The core of the University of Rhode Island’s campus in Kingston was added to the National Register of Historic Places on November 9, 2017. In listing the University of Rhode Island Historic District, the National Park Service recognizes its significance to the history of public higher education in Rhode Island and its fine collection of academic buildings designed by locally prominent architects, centered around a quadrangle laid out by Olmsted, Olmsted & Eliot.The campus traces its origins to 1888, when the state purchased the Oliver Watson Farm as the location for the Rhode Island State Agricultural School and Experiment Station; the ca. 1796 Watson Farmhouse survives as a relic of the property’s agricultural history. Three academic buildings were soon constructed: Taft Hall (E.A. Ellsworth, 1889), Davis Hall (Stone, Carpenter & Willson, 1890/1895) and South Hall (1890, not extant). In 1892, the institution’s name was changed to the Rhode Island College of Agriculture and Mechanic Arts, and two years later it was designated the state’s “land-grant” college (a status initially given to Brown).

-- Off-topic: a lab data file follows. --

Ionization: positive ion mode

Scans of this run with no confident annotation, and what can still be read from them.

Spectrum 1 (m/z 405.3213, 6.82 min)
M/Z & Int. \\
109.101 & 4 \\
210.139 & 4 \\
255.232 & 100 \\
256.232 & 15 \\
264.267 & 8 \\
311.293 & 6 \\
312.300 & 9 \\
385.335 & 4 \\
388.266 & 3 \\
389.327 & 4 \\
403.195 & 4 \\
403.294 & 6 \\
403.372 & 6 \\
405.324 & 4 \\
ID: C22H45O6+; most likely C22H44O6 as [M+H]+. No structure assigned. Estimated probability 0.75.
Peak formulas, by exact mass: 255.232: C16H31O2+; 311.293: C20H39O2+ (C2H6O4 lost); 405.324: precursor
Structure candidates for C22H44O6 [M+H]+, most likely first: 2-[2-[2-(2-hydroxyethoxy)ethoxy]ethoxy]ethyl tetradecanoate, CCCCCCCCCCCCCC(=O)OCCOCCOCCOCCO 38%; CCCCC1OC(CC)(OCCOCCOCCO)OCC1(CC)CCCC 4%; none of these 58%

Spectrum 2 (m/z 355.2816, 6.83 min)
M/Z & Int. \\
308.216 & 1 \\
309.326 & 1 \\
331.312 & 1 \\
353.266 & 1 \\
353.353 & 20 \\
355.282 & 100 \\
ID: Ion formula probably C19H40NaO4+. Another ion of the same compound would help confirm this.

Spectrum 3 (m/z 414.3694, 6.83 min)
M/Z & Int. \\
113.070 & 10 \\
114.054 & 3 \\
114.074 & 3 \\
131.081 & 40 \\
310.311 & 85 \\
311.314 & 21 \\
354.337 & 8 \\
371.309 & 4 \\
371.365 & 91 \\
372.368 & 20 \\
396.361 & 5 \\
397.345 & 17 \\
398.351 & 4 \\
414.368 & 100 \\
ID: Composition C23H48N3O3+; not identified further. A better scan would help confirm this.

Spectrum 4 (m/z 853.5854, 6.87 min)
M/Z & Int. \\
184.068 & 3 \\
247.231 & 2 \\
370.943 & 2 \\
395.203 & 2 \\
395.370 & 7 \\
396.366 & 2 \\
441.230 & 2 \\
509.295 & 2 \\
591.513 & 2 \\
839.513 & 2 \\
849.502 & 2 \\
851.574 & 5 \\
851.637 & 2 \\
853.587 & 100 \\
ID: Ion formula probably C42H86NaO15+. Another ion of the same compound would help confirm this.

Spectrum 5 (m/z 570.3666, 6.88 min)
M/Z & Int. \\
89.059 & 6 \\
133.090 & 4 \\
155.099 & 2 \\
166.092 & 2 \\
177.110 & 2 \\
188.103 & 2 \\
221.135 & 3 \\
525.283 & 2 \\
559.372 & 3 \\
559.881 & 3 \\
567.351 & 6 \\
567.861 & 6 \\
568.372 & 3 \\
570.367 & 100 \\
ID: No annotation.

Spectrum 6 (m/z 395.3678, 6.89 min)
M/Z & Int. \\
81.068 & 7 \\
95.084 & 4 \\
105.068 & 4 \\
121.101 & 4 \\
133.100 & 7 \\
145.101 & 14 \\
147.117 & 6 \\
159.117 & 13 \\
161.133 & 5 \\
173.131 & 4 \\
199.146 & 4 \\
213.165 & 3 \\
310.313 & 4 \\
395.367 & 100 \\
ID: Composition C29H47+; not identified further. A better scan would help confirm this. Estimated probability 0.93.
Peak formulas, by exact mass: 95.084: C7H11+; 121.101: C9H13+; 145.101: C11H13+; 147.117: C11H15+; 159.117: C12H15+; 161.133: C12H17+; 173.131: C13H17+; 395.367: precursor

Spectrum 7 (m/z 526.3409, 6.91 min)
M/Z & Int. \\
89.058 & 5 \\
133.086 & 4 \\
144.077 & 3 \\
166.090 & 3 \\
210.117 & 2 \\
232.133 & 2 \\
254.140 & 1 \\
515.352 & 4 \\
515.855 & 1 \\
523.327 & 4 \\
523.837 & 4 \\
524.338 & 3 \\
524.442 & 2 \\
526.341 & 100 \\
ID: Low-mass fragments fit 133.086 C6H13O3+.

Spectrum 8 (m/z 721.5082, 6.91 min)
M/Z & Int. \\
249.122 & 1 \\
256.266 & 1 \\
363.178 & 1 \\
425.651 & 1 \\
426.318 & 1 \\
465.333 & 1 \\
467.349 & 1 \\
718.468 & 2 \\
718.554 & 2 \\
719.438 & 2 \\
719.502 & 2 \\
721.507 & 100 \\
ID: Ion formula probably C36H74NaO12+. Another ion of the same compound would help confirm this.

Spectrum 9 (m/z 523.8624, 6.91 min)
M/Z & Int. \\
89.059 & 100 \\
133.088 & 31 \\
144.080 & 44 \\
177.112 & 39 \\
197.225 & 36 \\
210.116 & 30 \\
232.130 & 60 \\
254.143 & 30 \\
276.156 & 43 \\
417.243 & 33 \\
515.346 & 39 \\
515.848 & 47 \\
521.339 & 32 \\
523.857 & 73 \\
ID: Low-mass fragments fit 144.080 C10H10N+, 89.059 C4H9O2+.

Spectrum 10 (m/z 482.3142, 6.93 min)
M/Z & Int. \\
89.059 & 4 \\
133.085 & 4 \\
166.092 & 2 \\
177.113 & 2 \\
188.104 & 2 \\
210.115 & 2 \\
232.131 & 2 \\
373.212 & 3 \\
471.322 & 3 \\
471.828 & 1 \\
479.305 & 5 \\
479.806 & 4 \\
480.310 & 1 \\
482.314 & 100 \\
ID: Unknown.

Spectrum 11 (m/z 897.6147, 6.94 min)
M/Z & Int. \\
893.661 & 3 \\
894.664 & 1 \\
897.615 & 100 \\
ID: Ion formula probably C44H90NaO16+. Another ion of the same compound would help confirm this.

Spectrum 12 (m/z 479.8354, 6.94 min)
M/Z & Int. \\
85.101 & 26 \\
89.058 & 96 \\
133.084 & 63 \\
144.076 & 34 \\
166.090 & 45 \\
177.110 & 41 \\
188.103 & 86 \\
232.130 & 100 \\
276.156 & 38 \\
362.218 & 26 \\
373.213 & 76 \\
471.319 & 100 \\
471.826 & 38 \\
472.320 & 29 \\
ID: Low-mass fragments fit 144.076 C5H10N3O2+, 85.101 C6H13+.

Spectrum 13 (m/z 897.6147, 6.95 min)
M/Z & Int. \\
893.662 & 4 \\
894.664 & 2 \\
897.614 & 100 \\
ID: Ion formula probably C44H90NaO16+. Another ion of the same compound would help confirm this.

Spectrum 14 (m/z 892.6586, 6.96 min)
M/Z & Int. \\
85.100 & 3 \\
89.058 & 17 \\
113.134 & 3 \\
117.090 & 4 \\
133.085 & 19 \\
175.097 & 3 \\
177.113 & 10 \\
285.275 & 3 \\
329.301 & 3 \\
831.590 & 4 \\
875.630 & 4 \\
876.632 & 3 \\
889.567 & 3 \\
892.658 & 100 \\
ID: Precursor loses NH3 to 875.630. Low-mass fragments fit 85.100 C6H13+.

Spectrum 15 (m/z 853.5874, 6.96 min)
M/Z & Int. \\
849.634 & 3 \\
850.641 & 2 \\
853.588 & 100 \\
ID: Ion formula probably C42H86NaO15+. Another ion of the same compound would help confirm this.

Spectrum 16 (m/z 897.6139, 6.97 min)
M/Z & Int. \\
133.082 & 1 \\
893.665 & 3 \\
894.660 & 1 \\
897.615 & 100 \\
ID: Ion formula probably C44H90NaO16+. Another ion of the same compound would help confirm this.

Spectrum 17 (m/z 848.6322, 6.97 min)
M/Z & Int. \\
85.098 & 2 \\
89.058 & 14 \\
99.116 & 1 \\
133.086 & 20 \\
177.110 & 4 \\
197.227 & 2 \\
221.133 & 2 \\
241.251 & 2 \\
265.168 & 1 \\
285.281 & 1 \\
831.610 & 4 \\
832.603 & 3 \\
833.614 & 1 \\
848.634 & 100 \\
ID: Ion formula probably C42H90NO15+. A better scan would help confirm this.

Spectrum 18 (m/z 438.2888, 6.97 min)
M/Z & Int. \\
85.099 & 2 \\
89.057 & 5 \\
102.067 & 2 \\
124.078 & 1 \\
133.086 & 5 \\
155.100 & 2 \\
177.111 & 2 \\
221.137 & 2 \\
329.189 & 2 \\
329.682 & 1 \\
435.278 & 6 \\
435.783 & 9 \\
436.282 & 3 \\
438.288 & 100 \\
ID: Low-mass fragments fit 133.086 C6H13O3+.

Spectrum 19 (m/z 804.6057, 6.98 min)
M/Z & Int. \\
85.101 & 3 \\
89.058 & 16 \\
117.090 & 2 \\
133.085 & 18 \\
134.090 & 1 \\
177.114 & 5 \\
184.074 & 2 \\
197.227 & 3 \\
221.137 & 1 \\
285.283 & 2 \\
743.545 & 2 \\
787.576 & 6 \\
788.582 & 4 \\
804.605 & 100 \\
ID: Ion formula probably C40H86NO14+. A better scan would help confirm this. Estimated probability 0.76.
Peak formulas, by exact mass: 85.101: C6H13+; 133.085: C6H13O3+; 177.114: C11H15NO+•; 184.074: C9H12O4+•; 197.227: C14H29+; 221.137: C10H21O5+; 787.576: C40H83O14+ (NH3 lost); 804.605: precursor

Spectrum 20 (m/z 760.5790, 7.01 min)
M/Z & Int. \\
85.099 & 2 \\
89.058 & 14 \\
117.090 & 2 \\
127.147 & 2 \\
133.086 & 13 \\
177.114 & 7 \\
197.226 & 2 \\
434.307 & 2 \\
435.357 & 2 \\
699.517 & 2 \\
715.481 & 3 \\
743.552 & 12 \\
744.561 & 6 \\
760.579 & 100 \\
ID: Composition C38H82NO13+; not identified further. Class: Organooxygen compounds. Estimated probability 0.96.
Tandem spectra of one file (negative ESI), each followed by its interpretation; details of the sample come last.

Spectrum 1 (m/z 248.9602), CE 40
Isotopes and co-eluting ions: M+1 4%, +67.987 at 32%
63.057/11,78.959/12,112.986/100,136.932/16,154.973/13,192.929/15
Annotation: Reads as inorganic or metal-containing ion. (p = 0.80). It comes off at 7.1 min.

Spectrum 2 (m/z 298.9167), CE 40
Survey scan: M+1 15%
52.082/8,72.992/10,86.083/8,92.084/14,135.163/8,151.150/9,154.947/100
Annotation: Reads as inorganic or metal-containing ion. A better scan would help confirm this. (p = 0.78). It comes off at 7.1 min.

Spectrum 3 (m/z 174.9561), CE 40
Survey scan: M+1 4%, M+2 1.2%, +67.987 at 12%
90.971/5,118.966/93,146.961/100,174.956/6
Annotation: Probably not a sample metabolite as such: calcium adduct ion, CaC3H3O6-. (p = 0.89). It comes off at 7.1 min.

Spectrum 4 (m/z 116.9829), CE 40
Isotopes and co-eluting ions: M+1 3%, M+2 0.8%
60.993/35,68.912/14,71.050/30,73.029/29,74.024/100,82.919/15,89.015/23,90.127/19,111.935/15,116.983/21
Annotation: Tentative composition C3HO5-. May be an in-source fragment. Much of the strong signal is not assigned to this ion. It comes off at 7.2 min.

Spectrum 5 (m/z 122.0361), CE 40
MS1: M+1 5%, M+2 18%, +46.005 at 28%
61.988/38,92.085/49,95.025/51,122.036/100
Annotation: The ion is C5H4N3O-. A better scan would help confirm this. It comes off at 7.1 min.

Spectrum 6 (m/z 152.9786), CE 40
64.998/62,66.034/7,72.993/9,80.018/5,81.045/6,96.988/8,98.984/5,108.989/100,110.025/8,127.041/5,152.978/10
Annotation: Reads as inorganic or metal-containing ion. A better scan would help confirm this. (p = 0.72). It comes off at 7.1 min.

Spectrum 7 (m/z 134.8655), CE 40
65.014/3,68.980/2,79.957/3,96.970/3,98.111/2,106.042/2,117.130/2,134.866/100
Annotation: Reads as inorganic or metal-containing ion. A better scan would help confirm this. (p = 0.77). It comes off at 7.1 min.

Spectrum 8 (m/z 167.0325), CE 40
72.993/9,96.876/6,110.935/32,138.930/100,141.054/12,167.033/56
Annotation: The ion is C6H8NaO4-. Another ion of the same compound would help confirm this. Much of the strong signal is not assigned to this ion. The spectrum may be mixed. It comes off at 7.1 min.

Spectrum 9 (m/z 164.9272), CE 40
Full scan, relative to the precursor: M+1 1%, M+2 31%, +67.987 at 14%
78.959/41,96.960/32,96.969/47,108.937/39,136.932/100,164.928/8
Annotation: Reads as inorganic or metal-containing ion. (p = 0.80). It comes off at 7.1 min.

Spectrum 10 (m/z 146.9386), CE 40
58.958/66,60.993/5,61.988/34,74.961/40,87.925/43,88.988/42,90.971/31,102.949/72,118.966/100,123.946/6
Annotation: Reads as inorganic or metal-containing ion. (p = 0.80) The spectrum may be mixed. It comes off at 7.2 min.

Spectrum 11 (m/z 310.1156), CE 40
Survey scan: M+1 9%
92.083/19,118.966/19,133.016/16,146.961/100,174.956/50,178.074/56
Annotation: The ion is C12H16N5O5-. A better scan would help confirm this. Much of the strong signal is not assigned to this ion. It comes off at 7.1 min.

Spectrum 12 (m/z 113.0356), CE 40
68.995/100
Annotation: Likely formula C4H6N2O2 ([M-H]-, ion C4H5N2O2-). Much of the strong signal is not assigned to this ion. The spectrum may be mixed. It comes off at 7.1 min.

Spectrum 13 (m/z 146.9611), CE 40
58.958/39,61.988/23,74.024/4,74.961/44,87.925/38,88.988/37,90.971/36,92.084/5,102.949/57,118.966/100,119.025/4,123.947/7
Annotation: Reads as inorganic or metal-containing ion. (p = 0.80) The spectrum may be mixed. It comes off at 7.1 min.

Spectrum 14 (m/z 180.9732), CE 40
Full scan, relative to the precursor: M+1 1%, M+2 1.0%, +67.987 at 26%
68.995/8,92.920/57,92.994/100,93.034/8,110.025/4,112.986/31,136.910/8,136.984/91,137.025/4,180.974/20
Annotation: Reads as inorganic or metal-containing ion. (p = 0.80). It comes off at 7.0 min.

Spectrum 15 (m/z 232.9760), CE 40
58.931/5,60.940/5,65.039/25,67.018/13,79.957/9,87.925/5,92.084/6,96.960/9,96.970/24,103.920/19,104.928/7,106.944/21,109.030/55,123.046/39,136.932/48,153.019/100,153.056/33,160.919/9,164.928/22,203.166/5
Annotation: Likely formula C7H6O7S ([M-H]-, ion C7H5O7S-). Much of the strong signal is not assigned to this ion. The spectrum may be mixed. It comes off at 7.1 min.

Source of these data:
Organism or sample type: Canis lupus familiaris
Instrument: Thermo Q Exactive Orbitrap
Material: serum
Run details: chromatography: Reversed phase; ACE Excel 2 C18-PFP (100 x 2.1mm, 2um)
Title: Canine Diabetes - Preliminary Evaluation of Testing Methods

Image 2

View looking southwest across the quadrangle, taken in 1900, showing Lippitt Hall
(center foreground) and, in the background, South Hall (left; not extant), Davis Hall
(center) and Taft Hall (right). The one-story buildings in the foreground do not
survive.
Credit: Bernon Helme Photograph Collection, 1895-1930. Mss. Gr. 125, Folder 13.
University of Rhode Island Library, South Kingstown, RI.

That same year, the school’s Board of Managers engaged Olmsted, Olmsted & Eliot to assist with campus planning. The firm’s earliest schemes proposed a circulation system comprised of gently curving roads, but plans from the spring of 1895 showed a less romantic approach; a few roads still curved around the edge of campus, but a rectilinear double-quadrangle was at its core. The centers of the quadrangles would be open, with tree-lined paths defining the edges. Although the double-quad plan was never entirely implemented, the northern quad was established and survives largely intact, with tree-lined, perimeter paths and buildings arranged on the edges, mostly facing inward toward the green. (The perimeter of the quad was originally planted with American elms which, due to disease, were replaced with Japanese zelkovas in the mid-1980s.)